Notes on the Debates in the Federal Convention
By James Madison
May 28, 1787
Monday May 28, 1787

From Massachusetts Nathan Gorham & Caleb Strong. From Connecticut Oliver Elseworth. From Delaware, Gunning
Bedford. From Maryland James McHenry. From Pennsylvania, Benjamin Franklin, George Clymer, Thomas Mifflin and Jared
Ingersol took their seats.

Mr. WYTHE from the Committee for preparing rules made a report which employed the deliberations of this day.

Mr. KING objected to one of the rules in the Report authorizing any member to call for the yeas and nays and have them
entered on the minutes. He urged that as the acts of the Convention were not to bind the Constituents, it was unnecessary to
exhibit this evidence of the votes; and improper as changes of opinion would be frequent in the course of the business and
would fill the minutes with contradictions.

Col. MASON seconded the objection; adding that such a record of the opinions of members would be an obstacle to a
change of them on conviction; and in case of its being hereafter promulgated must furnish handles to the adversaries of the
Result of the Meeting. The proposed rule was rejected nem. contradicente.

The standing rules agreed to were as follow:

Viz. A House to do business shall consist of the Deputies of not less than seven States; and all questions shall be decided by
the greater number of these which shall be fully represented: but a less number than seven may adjourn from day to day.
Immediately after the President shall have taken the chair, and the members their seats, the minutes of the preceding day shall
be read by the Secretary.

Every member, rising to speak, shall address the President; and whilst he shall be speaking, none shall pass between them,
or hold discourse with another, or read a book, pamphlet or paper, printed or manuscript-and of two members rising at the
same time, the President shall name him who shall be first heard.

A member shall not speak oftener than twice, without special leave, upon the same question; and not the second time, before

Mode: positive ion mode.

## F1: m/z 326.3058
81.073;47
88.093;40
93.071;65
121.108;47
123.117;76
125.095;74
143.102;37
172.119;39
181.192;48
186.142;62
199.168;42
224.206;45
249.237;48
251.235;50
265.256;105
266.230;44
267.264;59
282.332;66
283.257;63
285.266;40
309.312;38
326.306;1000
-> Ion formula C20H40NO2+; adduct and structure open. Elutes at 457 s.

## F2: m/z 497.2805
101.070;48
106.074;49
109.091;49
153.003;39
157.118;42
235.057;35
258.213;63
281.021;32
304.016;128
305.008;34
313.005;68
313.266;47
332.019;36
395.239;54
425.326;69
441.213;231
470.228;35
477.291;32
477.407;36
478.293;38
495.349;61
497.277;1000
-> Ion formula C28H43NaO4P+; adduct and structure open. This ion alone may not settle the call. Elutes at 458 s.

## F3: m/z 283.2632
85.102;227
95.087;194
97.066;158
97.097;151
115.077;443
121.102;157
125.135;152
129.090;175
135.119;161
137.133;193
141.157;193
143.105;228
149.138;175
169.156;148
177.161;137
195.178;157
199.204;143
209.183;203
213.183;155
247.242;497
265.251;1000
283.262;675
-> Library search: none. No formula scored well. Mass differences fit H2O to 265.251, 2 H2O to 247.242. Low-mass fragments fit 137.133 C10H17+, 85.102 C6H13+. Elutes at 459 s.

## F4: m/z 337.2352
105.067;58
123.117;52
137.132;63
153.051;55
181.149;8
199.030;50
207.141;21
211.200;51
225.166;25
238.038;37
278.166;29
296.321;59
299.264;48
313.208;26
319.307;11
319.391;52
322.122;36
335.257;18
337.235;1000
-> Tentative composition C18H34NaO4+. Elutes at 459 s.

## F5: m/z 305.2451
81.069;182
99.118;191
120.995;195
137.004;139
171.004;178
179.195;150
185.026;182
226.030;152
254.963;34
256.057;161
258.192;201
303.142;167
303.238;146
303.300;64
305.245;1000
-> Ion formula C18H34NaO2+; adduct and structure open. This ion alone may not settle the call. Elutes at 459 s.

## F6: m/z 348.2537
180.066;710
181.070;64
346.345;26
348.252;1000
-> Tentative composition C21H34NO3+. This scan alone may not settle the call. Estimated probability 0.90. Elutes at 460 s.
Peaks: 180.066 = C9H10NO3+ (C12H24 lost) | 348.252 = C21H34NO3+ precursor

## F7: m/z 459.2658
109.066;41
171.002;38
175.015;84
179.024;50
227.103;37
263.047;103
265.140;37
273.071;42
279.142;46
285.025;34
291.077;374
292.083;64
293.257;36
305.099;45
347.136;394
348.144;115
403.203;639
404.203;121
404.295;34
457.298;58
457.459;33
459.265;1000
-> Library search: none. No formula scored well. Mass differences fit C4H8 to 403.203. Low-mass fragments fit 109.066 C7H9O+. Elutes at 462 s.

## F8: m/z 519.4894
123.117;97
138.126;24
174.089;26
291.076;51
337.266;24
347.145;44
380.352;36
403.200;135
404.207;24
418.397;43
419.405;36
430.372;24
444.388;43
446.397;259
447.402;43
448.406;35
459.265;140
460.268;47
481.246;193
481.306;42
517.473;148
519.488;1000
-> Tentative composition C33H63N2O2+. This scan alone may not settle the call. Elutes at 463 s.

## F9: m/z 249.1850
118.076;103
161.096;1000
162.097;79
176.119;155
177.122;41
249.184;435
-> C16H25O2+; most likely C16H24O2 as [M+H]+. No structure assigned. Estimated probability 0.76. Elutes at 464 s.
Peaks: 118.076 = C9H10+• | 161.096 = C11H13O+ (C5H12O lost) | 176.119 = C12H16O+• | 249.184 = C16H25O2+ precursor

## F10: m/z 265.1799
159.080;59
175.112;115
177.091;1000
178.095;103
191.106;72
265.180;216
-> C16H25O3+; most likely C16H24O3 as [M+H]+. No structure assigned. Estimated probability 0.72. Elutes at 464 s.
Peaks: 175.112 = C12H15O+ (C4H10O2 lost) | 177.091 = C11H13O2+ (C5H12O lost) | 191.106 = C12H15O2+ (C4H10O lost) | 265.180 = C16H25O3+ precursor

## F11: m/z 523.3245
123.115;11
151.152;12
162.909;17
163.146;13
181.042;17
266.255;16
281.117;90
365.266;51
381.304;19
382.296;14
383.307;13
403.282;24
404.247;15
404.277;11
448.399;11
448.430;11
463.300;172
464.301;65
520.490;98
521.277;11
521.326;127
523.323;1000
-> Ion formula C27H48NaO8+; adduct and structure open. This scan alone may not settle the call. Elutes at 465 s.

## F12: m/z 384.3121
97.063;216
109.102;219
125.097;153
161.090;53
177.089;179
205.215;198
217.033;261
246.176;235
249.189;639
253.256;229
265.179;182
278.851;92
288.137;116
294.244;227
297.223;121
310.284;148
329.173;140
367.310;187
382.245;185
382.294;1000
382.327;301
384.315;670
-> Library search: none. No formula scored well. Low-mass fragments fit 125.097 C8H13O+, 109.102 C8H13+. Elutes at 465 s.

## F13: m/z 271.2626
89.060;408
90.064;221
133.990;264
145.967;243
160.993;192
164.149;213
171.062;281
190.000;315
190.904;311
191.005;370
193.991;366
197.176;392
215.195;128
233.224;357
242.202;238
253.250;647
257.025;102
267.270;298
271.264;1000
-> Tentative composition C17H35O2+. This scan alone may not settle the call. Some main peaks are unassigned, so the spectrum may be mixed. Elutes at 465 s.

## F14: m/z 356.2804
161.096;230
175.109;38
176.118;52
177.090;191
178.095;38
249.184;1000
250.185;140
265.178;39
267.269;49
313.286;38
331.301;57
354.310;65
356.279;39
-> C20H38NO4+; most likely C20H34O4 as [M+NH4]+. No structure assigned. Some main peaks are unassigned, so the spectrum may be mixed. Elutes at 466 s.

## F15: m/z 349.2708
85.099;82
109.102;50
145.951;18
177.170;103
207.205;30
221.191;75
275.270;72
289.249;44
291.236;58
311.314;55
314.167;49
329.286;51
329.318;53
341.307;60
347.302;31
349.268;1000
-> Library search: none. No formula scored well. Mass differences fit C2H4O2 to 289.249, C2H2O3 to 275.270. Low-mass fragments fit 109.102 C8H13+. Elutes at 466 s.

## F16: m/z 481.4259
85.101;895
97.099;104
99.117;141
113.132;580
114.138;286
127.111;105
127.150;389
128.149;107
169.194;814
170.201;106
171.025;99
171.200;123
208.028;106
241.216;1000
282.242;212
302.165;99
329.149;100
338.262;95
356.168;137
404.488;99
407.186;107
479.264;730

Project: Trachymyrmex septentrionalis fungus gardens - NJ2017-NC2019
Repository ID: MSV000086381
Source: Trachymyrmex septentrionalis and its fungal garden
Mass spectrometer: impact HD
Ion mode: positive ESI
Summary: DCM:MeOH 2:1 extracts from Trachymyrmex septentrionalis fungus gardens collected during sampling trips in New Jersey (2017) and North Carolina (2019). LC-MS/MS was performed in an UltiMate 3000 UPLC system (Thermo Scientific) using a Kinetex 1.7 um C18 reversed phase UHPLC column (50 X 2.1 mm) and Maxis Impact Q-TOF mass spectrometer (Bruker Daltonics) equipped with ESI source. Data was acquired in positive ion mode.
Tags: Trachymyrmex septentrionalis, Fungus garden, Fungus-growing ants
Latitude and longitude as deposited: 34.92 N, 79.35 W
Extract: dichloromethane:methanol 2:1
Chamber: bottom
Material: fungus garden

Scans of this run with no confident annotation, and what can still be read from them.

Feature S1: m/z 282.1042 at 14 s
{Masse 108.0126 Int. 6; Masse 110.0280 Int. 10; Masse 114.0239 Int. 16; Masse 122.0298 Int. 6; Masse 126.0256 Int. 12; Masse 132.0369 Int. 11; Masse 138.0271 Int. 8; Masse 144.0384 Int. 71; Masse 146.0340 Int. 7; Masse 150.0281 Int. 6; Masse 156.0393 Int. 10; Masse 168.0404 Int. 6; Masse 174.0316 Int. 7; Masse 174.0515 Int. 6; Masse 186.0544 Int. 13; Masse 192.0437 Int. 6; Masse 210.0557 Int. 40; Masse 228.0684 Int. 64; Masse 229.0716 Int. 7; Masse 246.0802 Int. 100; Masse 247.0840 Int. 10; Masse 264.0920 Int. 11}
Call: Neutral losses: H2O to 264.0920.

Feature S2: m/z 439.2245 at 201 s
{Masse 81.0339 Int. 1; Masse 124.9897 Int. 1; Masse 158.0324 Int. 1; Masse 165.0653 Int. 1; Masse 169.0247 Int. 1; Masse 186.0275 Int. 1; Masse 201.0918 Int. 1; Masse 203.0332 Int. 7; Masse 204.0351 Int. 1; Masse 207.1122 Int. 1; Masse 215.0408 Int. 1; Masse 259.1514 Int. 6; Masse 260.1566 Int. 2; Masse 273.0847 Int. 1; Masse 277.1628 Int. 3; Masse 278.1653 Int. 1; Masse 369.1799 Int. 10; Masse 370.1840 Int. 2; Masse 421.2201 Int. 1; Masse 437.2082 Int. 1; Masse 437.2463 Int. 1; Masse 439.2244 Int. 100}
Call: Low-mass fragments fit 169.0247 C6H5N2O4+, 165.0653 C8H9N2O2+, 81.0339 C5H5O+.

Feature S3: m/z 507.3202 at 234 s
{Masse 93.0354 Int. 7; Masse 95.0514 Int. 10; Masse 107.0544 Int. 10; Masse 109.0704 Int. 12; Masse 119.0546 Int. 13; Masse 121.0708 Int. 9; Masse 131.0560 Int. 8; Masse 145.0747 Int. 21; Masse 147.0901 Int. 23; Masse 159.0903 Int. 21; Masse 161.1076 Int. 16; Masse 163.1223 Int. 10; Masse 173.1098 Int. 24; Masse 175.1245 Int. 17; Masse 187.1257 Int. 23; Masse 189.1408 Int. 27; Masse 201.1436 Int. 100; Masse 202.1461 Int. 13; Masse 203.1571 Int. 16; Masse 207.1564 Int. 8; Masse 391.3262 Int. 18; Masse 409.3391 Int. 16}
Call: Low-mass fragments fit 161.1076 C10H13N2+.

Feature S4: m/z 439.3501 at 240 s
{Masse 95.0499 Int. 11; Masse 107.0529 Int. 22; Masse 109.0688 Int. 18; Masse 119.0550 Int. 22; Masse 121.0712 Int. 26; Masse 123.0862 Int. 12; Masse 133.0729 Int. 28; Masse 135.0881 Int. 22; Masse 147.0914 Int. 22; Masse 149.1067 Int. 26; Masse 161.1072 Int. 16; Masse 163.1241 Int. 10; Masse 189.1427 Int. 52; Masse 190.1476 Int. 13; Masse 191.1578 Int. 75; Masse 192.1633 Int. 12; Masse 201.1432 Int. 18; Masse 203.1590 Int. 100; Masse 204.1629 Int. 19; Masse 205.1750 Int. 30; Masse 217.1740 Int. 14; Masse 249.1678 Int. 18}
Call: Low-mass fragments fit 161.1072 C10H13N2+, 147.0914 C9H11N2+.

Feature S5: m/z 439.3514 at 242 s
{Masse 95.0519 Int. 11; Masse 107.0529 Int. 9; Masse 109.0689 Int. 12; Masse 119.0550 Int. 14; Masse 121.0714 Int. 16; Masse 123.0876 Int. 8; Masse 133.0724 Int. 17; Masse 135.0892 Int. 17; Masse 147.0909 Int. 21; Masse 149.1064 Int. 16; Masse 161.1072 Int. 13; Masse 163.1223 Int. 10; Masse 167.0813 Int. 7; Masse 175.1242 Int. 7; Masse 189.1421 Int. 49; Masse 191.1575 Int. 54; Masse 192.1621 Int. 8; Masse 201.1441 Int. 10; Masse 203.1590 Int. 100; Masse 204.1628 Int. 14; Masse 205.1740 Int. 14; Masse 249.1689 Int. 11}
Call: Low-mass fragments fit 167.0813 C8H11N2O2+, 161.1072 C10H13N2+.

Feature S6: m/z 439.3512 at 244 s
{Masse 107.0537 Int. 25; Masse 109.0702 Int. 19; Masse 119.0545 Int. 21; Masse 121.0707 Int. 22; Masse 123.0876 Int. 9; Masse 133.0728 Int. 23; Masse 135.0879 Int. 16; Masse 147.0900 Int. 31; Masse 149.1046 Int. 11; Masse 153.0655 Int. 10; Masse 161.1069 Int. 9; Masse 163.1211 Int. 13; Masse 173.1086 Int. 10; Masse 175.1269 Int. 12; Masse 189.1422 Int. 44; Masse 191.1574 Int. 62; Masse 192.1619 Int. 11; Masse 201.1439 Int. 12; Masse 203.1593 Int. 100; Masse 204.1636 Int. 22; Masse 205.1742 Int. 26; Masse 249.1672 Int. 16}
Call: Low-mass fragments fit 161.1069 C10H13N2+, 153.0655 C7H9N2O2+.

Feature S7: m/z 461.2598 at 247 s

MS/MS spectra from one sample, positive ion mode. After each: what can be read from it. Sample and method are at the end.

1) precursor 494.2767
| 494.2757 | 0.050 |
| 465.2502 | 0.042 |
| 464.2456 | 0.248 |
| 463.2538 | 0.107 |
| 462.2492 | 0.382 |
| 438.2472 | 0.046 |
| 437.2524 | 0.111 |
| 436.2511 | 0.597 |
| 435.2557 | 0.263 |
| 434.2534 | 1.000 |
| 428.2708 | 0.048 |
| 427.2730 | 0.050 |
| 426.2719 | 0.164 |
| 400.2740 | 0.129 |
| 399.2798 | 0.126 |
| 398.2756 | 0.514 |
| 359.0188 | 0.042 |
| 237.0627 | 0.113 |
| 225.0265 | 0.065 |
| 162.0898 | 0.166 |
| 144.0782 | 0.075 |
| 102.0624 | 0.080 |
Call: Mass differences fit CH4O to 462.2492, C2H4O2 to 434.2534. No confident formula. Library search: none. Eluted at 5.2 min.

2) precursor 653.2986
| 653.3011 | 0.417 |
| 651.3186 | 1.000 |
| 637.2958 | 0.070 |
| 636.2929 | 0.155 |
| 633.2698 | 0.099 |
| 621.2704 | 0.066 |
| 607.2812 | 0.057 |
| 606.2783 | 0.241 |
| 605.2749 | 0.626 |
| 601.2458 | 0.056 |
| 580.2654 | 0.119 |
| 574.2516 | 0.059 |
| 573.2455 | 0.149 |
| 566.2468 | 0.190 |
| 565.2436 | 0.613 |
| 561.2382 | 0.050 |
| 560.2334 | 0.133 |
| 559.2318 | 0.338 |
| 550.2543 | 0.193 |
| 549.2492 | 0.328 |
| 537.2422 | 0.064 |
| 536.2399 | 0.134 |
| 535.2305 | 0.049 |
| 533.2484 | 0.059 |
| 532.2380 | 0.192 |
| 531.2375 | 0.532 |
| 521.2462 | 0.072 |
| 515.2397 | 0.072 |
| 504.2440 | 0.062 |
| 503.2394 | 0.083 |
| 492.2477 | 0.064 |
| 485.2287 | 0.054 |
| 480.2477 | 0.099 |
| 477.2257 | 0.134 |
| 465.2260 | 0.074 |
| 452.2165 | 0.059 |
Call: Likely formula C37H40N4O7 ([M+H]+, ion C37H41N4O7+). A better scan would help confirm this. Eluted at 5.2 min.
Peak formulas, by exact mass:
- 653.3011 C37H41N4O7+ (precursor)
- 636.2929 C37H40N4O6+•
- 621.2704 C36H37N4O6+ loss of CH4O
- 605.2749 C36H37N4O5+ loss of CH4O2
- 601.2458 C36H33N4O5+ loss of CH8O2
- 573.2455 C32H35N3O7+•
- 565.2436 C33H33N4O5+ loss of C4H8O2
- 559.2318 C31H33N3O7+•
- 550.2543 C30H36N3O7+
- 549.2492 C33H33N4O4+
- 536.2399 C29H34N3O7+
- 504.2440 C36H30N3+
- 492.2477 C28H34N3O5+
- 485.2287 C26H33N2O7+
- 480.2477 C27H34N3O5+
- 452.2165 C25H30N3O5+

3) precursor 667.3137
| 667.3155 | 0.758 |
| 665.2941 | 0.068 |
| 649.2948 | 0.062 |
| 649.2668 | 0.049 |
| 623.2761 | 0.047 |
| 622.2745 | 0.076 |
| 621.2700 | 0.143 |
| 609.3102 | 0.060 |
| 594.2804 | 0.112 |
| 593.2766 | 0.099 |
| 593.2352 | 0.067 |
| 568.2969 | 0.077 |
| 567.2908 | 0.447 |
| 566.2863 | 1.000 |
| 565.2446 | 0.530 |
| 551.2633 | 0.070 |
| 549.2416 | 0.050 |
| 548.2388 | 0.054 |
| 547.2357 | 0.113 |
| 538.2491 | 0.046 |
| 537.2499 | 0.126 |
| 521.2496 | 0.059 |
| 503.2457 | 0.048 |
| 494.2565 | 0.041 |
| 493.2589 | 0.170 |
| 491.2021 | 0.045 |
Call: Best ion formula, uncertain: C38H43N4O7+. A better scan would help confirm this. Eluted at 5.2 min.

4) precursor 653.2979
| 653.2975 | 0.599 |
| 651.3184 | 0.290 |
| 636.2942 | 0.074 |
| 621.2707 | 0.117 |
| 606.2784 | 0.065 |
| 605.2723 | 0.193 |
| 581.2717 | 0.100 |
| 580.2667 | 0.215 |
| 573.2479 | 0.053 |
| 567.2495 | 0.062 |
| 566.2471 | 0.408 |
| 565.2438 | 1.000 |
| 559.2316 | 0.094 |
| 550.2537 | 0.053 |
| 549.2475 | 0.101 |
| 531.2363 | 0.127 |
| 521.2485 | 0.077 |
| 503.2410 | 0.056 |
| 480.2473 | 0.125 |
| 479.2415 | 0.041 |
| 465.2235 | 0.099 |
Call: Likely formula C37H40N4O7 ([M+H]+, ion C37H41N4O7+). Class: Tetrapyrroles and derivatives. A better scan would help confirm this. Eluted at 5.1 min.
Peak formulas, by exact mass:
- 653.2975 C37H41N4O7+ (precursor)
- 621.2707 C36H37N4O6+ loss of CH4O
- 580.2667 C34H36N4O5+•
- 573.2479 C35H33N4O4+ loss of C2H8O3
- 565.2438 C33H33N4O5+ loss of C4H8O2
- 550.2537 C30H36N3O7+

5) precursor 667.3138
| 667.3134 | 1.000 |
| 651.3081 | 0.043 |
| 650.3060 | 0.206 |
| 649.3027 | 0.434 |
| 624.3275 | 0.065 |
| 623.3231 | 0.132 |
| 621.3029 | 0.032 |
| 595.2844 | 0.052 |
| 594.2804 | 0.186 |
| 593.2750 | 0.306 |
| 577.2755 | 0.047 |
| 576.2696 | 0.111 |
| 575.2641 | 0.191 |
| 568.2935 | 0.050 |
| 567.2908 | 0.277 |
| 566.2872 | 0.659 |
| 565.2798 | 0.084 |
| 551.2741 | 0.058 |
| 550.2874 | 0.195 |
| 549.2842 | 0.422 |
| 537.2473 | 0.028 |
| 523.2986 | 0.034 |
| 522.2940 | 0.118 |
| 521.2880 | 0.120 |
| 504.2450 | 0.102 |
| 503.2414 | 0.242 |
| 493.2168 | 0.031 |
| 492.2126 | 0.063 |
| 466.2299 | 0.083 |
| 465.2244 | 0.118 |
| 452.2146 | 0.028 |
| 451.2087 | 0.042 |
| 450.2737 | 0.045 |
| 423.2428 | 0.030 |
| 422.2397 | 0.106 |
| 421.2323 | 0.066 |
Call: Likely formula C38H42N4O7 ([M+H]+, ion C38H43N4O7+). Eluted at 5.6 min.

every other, who had been silent, shall have been heard, if he choose to speak upon the subject.

A motion made and seconded, shall be repeated, and if written, as it shall be when any member shall so require, read aloud
by the Secretary, before it shall be debated; and may be withdrawn at any time, before the vote upon it shall have been
declared.

Orders of the day shall be read next after the minutes, and either discussed or postponed, before any other business shall be
introduced.

When a debate shall arise upon a question, no motion, other than to amend the question, to commit it, or to postpone the
debate shall be received. [A question which is complicated, shall, at the request of any member, be divided, and put separately
on the propositions, of which it is compounded.

The determination of a question, although fully debated, shall be postponed, if the deputies of any State desire it until the
next day.

A writing which contains any matter brought on to be considered, shall be read once throughout for information, then by
paragraphs to be debated, and again, with the amendments, if any, made on the second reading; and afterwards, the question
shall be put on the whole, amended, or approved in its original form, as the case shall be.

Committees shall be appointed by ballot; and the members who have the greatest number of ballots, although not a majority
of the votes present, shall be the Committee- When two or more members have an equal number of votes, the member
standing first on the list in the order of taking down the ballots, shall be preferred.

A member may be called to order by any other member, as well as by the President; and may be allowed to explain his
conduct or expressions supposed to be reprehensible.- And all questions of order shall be decided by the President without
appeal or debate.

Upon a question to adjourn for the day, which may be made at any time, if it be seconded, the question shall be put without
a debate. When the House shall adjourn, every member shall stand in his place, until the President pass him.  

A letter from sundry persons of the State of Rhode Island addressed to the Honorable, The Chairman of the General
Convention was presented to the Chair by Mr. Govurneur  Morris, and being read, was ordered to lie on the table for further
consideration.

Mr. BUTLER moved that the House provide against interruption of business by absence of members, and against licentious
publications of their proceedings--to which was added by-Mr. Spaight--a motion to provide that on the one hand the House
might not be precluded by a vote upon any question, from revising the subject matter of it when they see cause, nor, on the
other hand, be led too hastily to rescind a decision, which was the result of mature discussion. - Whereupon it was ordered
that these motions be referred to the consideration of the Committee appointed to draw up the standing rules and that the
Committee make report thereon.

Adjourned till tomorrow 10. O’clock.
The Illinois Conservative